Do airline deals favor Boeing or Airbus?
Among the assets US Airways would bring to a merger is one that its potential partner totally lacks - an aircraft order. If United were to merge with US Airways, it would gain access to an order for 92 narrowbody and widebody Airbus aircraft, with a list price around $10 billion, making the France-based airplane maker a likely winner if the two carriers successfully complete a deal.
Among the assets US Airways would bring to a merger is one that its potential partner totally lacks – an aircraft order.
If United were to merge with US Airways, it would gain access to an order for 92 narrowbody and widebody Airbus aircraft, with a list price around $10 billion, making the France-based airplane maker a likely winner if the two carriers successfully complete a deal.
That would mean Airbus could become the primary supplier for one of the two biggest U.S. airlines, a position it has never occupied.
The jury is still out, however, on whether Boeing or Airbus would benefit more from a proposed merger between Delta and Northwest.
Delta has been a Boeing customer, while Northwest’s big jet fleet is divided between planes made by Airbus, Boeing and McDonnell-Douglas, now part of Boeing. Delta CEO Richard Anderson has indicated the combined carrier would order from both manufacturers.
One thing is certain — there is little unity in the fleets. Among the approximately 450 large jets at Delta and the 300 at Northwest, the only common aircraft is the Boeing 757, of which there are about 200. The combined fleet, says Teal Group aviation analyst Richard Aboulafia, would include “a plane for every occasion.”
In the industry downsizing that took place after Sept. 11, many carriers used the opportunity to increase the commonality of their fleet types by shedding airplanes, but there has been no indication so far that a combined Delta and Northwest would follow that trend.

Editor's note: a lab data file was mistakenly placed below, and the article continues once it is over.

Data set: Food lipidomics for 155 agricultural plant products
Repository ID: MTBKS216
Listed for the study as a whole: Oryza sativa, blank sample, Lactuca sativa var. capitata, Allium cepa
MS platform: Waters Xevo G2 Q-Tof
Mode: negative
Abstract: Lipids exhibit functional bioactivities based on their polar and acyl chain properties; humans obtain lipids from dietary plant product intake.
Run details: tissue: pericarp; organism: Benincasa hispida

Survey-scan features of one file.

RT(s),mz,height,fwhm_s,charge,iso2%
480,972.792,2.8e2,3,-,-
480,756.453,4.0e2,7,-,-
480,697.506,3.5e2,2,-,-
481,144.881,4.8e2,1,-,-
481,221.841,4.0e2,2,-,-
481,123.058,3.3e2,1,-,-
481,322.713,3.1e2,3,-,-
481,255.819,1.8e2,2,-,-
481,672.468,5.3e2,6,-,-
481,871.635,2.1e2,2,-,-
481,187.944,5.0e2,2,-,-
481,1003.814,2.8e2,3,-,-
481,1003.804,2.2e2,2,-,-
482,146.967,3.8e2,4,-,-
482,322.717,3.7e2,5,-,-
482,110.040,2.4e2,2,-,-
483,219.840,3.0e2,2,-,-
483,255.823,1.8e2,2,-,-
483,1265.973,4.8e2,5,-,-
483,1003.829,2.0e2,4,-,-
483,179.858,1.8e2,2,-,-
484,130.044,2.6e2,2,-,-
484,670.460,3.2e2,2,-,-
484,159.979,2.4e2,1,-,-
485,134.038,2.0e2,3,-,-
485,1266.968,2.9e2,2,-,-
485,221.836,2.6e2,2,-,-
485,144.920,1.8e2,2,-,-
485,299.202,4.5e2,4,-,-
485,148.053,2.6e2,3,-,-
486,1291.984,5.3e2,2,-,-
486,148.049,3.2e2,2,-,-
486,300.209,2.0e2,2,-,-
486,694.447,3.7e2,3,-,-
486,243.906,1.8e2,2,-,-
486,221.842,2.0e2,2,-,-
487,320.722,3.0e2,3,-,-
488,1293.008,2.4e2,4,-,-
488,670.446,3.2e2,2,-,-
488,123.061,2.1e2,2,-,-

Looking ahead, Aboulafia says Boeing would benefit from the merger because Delta is committed to Boeing. It recently took delivery of a Boeing 777-200LR, its first new aircraft in six years, and plans on getting more jets. “There is no question that now, they will have a management heavily inclined toward Boeing,” Aboulafia says.
However, aviation consultant Scott Hamilton contends that, “despite the conventional wisdom, I am not willing to concede that the new Delta is a lock for Boeing.” Hamilton notes that Northwest grew its Airbus fleet during Anderson’s tenure and that the Delta CEO has indicated the combined carrier will continue to have a balanced fleet.
Currently, Northwest flies about 130 Airbus narrowbodies and is the world’s largest operator of the A330, with nearly three dozen of them. It also has 18 Boeing 787s on order, with options for 50 more.
As for a United and US Airways combination, Aboulafia says Airbus dodged a bullet when merger talks between United and Continental broke off, because Continental has an all-Boeing fleet and its management would likely have run the company.
By contrast, “the management of US Airways is the most pro-Airbus management of all U.S. airlines, and United has some Airbuses too,” he says. “So Airbus looks to be a lot better off.”
The carrier’s widebody order, reaffirmed at the Paris Air Show last June, is for 22 A350XWBs, starting in 2014. US Airways is the only U.S. carrier to have selected the A350 instead of the 787 as its widebody plane of the future.
The order also includes 10 A330s, with deliveries starting in 2009, and 60 A320s, arriving between 2010 and 2013. Most will replace Boeing aircraft. Within a few years, Boeing’s representation in US Airways’ fleet would be limited to 20 of its 757s. At United, about two-thirds of the 460 mainline aircraft are Boeing.